Aerosud’s flagship company Aerosud Aviation has come a long way since 2000, when the company’s diversification into commercial aviation as a manufacturer and supplier of parts and accessories to Boeing and Airbus started in earnest.
The company succeeded in winning its initial contract with Boeing in 2001, for thermoforming and interior composite parts mainly for its 737 and 777 aircraft. It achieved similar success with Airbus in 2003 when it became an approved supplier of fully-equipped airline galleys for its high-volume single-aisle A320 aircraft.
In the following year, the company secured its first contracts with two of Airbus’ Tier 1 suppliers, Labinal Power Systems based in France and Spirit Aerosystems in the UK. Its first contracts comprised fabrication of the support structures for Labinal’s electrical distribution assemblies for the A320’s, while for Spirit it produced the wing leading edge and trailing edge parts and track cans for integration into the completed wing assemblies that company provides for the A320’s.
These initial contracts formed the foundation of the sound business relationships that Aerosud Aviation has subsequently built up with its client base, resulting in it becoming the highly successful enterprise it is today, producing a total of 1.4-million parts a year for Boeing and Airbus aircraft. To date it has supplied more than 4000 ship sets for Boeing 737’s and over 3000 ship sets for Airbus A320’s.
The impressive growth achieved by the company is further demonstrated by the fact that its current annual turnover of R600-million represents a twelve-fold increase over where it stood within a year of the company’s entry into the commercial aviation market and is three times larger than five years ago.
“Our order book is now close to the R5-billion mark, and we expect the annual turnover to reach the R1-billion mark in the next three years,” says MD Johan Steyn.
The company has encountered some tough challenges in the process of attaining its current strong position, including weathering the worst of the negative impact of the global economic downturn between 2008 and 2010 and, more recently, having a tough battle overcoming technical difficulties and delays associated with its involvement in Airbus’ A400M project.
The A400M military transport has entered into service in the past year and an order book of more than 280 aircraft exists with the launch customers.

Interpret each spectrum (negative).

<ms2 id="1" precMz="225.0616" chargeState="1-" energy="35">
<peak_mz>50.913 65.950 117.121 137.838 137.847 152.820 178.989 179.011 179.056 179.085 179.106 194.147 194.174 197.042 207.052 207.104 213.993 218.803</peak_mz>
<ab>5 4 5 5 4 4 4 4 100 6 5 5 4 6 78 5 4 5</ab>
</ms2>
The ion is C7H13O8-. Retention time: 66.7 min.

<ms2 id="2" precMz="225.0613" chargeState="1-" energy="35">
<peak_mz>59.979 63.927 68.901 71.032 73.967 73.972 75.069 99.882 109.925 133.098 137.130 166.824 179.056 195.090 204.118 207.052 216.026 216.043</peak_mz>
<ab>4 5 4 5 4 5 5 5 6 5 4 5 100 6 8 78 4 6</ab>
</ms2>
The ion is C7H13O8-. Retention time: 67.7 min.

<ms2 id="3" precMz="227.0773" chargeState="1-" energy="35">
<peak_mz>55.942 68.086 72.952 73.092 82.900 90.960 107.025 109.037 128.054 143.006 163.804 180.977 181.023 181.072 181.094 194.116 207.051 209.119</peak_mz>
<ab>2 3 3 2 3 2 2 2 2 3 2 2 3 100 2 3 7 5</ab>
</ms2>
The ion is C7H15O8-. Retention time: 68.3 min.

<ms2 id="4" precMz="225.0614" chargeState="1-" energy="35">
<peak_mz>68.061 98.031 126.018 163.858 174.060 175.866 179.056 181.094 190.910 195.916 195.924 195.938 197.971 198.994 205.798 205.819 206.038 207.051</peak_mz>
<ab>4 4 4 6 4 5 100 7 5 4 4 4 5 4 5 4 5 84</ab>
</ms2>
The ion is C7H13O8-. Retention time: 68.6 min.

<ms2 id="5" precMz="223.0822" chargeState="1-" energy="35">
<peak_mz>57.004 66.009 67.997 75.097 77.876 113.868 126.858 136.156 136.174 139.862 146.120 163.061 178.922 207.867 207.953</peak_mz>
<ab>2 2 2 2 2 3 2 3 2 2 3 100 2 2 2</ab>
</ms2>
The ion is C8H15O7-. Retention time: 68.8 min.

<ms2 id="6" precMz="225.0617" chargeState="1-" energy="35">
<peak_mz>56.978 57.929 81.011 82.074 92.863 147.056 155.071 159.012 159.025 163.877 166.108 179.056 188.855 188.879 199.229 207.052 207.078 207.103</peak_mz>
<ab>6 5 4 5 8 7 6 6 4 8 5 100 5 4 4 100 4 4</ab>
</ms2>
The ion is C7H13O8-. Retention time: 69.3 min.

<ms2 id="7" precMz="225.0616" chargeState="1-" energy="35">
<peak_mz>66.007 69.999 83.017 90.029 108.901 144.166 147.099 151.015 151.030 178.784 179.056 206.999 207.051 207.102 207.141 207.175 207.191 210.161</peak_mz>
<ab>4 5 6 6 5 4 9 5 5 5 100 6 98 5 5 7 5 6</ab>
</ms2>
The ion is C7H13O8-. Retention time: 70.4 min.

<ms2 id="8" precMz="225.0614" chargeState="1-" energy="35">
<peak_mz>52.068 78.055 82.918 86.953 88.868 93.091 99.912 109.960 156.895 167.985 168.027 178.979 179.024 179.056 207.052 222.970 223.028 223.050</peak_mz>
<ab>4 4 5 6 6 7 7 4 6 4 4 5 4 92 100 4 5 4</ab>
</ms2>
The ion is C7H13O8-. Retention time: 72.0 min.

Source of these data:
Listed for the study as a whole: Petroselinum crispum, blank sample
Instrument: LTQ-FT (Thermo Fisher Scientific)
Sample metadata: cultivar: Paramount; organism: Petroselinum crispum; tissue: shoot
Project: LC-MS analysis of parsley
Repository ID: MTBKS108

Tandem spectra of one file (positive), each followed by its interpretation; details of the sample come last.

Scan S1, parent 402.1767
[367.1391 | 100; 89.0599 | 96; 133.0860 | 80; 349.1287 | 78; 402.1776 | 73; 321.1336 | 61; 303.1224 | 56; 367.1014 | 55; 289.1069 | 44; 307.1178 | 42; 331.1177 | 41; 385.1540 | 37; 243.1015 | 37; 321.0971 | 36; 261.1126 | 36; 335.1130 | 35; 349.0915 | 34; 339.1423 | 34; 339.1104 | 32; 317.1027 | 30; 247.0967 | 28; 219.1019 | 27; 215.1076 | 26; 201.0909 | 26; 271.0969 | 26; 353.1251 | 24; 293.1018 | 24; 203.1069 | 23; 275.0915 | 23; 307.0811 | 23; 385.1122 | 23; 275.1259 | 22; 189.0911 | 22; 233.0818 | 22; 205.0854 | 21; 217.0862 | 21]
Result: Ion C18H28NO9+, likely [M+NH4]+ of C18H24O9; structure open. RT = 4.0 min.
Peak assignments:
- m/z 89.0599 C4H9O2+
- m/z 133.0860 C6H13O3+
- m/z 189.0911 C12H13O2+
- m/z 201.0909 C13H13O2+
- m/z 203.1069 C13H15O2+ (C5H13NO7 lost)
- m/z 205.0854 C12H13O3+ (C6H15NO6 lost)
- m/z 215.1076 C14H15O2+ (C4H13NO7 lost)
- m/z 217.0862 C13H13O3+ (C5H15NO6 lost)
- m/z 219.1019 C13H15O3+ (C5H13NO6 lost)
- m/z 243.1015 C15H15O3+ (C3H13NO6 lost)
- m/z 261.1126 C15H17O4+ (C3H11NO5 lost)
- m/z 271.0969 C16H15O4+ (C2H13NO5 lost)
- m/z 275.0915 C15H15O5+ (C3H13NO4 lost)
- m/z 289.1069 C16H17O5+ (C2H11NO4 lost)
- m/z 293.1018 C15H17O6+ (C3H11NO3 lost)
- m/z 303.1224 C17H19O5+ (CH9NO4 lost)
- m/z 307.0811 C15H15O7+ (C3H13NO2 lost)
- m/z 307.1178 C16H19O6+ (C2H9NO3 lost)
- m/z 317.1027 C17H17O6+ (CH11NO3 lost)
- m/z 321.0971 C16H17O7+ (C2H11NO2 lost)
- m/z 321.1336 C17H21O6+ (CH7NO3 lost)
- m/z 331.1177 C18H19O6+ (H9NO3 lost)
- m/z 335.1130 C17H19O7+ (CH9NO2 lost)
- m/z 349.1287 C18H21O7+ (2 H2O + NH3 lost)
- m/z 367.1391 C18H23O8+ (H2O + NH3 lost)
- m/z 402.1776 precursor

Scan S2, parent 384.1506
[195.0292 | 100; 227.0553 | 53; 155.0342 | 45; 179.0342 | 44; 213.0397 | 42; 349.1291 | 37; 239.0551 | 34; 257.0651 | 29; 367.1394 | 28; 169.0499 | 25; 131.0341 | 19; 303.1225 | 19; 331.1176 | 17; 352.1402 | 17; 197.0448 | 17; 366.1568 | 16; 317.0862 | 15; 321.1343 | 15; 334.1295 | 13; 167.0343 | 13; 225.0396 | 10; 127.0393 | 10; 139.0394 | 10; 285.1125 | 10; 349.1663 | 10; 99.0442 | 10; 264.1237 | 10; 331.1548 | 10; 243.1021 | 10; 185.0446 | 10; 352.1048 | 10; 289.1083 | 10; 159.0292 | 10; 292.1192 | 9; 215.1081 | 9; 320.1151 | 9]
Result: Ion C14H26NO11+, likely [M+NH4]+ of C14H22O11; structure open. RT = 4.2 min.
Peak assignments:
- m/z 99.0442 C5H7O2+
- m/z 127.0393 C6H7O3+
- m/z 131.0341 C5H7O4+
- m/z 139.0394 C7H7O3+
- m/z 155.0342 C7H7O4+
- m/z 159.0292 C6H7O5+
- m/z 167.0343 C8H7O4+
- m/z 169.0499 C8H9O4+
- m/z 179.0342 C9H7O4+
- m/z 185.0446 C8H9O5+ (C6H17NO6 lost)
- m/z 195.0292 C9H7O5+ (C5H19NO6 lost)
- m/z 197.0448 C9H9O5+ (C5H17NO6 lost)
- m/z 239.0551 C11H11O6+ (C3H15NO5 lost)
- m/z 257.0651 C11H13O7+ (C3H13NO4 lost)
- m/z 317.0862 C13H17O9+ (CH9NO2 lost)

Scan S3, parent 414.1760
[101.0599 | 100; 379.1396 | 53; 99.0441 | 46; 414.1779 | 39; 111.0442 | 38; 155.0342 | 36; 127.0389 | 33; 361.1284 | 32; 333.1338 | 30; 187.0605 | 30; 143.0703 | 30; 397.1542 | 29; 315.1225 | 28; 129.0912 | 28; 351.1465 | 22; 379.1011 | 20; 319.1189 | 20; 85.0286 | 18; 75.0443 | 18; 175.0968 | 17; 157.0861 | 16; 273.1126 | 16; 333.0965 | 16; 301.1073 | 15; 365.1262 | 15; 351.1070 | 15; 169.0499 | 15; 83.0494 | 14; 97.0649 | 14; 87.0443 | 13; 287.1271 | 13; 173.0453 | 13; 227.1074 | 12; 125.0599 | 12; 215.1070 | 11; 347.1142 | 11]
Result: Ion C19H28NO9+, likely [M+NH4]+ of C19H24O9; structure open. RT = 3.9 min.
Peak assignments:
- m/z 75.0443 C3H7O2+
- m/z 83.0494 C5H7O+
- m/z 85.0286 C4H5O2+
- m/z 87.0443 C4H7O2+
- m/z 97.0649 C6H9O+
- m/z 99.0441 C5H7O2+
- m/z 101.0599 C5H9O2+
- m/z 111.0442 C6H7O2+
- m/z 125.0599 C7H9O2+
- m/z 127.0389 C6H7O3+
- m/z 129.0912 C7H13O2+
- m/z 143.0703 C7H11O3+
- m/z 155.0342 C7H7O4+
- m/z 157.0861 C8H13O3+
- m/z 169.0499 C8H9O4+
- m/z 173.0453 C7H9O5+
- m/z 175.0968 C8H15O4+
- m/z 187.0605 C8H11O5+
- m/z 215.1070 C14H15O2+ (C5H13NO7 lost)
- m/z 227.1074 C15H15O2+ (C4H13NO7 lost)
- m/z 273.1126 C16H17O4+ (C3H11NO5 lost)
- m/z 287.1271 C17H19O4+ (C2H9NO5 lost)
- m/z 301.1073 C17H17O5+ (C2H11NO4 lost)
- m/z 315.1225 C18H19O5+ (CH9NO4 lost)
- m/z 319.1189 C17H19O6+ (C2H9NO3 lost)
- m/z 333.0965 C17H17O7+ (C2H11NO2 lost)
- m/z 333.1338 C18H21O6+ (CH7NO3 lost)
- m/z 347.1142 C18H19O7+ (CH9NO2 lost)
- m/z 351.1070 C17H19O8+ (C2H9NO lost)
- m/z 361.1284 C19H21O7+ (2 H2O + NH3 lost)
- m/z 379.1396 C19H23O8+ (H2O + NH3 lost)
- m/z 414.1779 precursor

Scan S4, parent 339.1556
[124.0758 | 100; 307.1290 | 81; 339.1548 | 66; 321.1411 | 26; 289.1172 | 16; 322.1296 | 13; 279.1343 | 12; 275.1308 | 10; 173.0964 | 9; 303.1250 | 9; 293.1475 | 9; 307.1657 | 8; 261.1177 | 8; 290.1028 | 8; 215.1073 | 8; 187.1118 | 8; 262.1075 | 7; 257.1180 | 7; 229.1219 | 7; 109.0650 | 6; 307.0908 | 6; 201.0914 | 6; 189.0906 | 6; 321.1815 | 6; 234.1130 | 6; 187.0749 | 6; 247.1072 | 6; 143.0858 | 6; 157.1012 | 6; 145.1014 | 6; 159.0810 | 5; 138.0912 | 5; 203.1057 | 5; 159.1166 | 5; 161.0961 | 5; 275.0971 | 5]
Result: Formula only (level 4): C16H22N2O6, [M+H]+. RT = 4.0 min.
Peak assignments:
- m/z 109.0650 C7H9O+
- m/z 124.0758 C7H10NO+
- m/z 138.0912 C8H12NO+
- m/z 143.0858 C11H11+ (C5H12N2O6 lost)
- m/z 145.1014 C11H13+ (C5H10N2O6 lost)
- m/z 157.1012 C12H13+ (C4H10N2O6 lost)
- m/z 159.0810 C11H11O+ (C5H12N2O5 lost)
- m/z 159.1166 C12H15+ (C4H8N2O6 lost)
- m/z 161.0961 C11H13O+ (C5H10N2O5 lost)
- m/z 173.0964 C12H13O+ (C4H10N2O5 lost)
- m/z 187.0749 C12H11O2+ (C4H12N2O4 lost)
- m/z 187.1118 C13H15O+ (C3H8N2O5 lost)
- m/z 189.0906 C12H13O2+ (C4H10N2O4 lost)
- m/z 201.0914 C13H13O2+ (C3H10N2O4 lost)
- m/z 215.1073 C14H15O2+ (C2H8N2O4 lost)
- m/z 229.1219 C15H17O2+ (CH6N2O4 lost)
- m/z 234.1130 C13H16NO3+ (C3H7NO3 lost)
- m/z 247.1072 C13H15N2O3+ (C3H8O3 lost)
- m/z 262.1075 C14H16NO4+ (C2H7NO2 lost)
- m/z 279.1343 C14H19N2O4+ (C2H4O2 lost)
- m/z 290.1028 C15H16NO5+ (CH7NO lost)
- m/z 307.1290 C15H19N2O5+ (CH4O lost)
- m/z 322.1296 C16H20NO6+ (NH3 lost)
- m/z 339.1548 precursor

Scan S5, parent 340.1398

“The net result of these experiences is that we are stronger than ever. In the past five years we have been successful in consolidating our position as a competent and reliable supplier and partner to our clients,” Steyn comments.
“But there’s no room for complacency in this business. We are fully aware that it requires a proactive and innovative approach to ensure that we continue to grow. Aerosud’s recent restructure of its operations, with the focus on positioning Aerosud Aviation to optimise on opportunities for growth, is aimed at enabling us to attain this prime objective.
“We have arrived at the point in our development where, having consolidated our operations and achieved a desirable measure of stability, we can embark on accelerating production and further expanding the scope of our business,” he states.
The company manufactures an extremely diverse variety of parts and assemblies at its Centurion, Gauteng, plant, ranging from thermoplastic and composite panelling cockpit and cabin interiors and continuous fibre reinforced thermoplastic (CFRTP) and deep-drawn pressings for structural portions such as wings and fuselages to sheet metal and machined components and fully-equipped galleys and other complete assemblies comprising numerous different items of equipment and components. The majority of the company’s contracts are single-source contracts. All are long-term contracts, usually ranging from three to five years in duration and renewable.
Aerosud has further distinguished itself in the eyes of the international commercial aviation industry in independently developing the CFRTP composites technology that has enabled it, since 2006, to manufacture many parts and assemblies for aircraft more cost-effectively and energy efficiently than is possible with conventional materials and processes.
The company demonstrated its proficiency as an innovator, in addition to its efficiency and reliability as a manufacturer, and was invited by Airbus to join its exclusive team of design-and-build suppliers. It awarded the company its first design-and-build contract in 2006 for the new A400M military transport aircraft, the development of which was just then commencing. The contract incorporated the use of many CFRTP components, with Aerosud Aviation due to manufacture and supply them for the duration of the production phase.